Commitment 1: We’ll approach cases on the basis that most people referred to us are normally safe

Reference: FTP-12a

Last Updated 29/03/2021

Unless evidence shows that someone deliberately caused harm or acted recklessly, our starting position will be to assume the nurse, midwife or nursing associate is usually a safe and competent professional, but something got in the way of them being able to deliver safe care. Examples of things that might get in someone's way include:

  • gaps in their knowledge or training
  • widespread practices or cultures
  • issues in the working environment
  • someone's personal context such as health issues or personal circumstances.

Our initial enquiries and investigations will seek to understand what got in the way of someone delivering safe care. To do this we'll routinely make enquiries about the contextual factors identified in our research to see if these could have played a part in what went wrong.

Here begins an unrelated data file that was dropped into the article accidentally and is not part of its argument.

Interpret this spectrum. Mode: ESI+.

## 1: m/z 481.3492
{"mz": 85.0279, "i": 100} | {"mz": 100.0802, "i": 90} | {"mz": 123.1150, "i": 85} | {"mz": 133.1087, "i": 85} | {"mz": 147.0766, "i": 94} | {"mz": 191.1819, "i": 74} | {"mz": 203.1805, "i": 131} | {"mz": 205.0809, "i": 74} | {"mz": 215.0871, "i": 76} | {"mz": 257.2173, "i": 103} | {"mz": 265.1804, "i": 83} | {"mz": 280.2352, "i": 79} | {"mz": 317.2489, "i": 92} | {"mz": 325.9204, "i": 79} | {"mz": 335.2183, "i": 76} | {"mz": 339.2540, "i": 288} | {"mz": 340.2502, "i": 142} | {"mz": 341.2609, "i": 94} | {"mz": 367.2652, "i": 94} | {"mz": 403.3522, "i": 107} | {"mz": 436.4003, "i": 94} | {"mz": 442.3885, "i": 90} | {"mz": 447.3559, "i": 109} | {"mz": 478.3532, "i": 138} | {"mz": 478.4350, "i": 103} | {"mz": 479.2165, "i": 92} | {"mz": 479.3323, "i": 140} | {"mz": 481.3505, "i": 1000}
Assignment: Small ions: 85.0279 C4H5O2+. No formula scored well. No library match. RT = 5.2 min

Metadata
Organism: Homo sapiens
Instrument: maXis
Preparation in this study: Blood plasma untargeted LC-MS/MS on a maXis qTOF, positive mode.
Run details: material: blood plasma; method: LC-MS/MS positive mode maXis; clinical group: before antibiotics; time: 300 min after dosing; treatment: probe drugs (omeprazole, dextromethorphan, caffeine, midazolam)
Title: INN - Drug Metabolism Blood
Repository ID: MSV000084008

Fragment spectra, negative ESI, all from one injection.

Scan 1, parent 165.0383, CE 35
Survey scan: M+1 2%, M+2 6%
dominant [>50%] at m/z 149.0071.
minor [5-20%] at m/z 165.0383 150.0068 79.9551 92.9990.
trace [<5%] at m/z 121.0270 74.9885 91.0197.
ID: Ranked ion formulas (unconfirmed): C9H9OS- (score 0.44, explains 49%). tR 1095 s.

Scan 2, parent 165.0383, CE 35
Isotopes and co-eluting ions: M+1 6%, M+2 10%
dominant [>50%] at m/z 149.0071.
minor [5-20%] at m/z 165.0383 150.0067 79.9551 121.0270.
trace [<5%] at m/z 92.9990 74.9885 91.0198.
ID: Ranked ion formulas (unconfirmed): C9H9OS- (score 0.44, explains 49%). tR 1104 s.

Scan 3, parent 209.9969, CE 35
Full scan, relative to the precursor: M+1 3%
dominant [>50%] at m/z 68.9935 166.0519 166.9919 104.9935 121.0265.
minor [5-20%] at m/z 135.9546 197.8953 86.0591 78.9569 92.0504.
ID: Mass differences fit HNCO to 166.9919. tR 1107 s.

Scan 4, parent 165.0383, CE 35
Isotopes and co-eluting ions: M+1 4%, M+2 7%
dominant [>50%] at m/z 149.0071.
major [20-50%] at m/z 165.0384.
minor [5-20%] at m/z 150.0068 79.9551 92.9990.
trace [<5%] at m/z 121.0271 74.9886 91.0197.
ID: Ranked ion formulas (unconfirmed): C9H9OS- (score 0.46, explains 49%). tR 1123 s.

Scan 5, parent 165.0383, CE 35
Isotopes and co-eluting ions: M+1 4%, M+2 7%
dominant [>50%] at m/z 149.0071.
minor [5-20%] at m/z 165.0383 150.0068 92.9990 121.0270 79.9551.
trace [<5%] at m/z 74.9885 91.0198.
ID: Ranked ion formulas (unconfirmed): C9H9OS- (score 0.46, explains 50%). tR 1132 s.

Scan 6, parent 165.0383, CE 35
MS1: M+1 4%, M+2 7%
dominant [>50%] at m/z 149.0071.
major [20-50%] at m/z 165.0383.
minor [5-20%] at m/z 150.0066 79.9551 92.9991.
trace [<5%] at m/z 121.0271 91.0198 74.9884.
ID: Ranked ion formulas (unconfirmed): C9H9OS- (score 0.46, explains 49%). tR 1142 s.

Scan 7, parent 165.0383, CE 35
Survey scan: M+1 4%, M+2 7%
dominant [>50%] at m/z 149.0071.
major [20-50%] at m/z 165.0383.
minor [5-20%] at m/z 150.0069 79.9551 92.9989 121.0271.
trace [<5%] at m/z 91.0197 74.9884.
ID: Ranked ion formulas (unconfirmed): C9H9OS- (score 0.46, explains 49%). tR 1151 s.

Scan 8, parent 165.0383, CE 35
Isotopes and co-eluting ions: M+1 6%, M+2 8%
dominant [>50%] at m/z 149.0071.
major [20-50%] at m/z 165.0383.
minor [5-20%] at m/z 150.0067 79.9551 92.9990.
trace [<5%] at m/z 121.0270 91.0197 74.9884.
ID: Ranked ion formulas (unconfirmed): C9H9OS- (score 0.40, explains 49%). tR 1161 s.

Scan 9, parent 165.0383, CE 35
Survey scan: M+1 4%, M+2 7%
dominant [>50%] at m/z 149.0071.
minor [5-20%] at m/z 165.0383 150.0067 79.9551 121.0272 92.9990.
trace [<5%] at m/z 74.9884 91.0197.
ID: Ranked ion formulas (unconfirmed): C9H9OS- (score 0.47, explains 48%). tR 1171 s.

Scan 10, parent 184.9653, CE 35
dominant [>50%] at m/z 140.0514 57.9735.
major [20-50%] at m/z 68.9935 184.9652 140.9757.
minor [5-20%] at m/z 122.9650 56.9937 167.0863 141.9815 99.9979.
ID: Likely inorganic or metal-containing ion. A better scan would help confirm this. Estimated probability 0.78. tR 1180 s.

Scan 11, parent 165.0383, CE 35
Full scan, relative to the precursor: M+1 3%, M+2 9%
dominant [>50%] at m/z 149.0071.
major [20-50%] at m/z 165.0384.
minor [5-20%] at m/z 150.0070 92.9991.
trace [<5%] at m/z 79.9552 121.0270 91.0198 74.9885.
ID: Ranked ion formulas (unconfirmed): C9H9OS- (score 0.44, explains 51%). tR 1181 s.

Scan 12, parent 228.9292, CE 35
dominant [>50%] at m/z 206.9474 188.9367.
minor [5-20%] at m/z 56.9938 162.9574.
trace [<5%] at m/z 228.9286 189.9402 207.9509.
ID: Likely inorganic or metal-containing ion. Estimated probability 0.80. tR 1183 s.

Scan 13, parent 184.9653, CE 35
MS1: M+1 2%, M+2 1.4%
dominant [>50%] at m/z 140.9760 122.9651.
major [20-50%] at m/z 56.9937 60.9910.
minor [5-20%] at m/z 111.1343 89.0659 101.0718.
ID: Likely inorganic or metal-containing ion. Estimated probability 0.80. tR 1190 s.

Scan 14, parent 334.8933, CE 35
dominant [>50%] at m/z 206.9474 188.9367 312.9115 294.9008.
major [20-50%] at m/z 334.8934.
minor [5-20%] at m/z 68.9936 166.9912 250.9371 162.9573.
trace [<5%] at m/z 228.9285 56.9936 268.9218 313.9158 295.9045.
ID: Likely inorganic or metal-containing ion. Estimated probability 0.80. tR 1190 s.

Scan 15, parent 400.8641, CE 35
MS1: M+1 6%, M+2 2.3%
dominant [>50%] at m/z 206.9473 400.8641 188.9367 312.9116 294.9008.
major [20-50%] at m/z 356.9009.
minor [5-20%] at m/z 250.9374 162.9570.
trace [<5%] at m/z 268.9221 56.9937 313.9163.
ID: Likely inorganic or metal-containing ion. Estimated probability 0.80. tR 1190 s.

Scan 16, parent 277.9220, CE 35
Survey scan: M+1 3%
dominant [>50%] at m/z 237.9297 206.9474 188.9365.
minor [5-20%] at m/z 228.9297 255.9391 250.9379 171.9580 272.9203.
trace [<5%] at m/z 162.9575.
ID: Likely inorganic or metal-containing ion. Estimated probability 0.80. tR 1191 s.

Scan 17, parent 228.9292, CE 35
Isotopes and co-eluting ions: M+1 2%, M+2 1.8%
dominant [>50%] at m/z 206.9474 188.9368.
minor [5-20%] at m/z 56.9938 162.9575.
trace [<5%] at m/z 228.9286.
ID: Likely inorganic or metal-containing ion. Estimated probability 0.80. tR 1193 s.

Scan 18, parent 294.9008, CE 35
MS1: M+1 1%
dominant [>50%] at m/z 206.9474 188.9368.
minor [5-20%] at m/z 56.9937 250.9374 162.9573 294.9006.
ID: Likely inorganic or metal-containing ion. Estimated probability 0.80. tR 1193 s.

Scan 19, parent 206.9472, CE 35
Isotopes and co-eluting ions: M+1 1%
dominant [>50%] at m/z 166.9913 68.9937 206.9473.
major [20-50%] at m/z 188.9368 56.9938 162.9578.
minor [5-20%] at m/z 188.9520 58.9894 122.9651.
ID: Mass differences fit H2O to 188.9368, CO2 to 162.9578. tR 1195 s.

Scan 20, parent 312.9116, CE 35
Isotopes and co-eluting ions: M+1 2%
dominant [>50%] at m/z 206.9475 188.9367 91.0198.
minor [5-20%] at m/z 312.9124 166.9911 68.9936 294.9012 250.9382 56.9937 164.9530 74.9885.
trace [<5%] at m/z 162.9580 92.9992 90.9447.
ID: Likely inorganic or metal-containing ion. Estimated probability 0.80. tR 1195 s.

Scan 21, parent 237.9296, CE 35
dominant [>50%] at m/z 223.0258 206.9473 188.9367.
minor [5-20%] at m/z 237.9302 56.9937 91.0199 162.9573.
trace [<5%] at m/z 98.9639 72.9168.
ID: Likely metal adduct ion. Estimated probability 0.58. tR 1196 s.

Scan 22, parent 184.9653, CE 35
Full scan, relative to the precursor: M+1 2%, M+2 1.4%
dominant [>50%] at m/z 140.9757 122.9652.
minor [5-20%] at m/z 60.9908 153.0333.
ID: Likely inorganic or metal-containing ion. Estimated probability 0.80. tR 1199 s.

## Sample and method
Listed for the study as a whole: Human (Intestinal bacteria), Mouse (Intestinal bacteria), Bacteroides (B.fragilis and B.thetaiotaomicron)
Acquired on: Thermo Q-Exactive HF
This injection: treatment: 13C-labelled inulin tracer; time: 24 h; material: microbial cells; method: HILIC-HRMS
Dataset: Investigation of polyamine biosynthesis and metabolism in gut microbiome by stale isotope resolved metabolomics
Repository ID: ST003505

We'll take an objective approach to the cases we look into, and our decisions in respect of what action is required will be evidence based. This may mean taking action against the individual referred to us if the evidence suggests that there’s a serious concern regarding their fitness to practise. However, the evidence may suggest that some other action is required instead of, or in addition to action against the individual, in order to protect the public.

Where there's evidence of deliberate harm or recklessness, we'll follow the approach in our list of 'serious concerns which may be more difficult to put right'. We'll need to ask questions about the culture of the team or setting, and what other people knew and did. However, causing deliberate harm or acting recklessly is more likely to call into question fundamental aspects of the individual's practice and require us to take regulatory action.

Want to download and print whole sections of this FtP library? Visit the downloads page.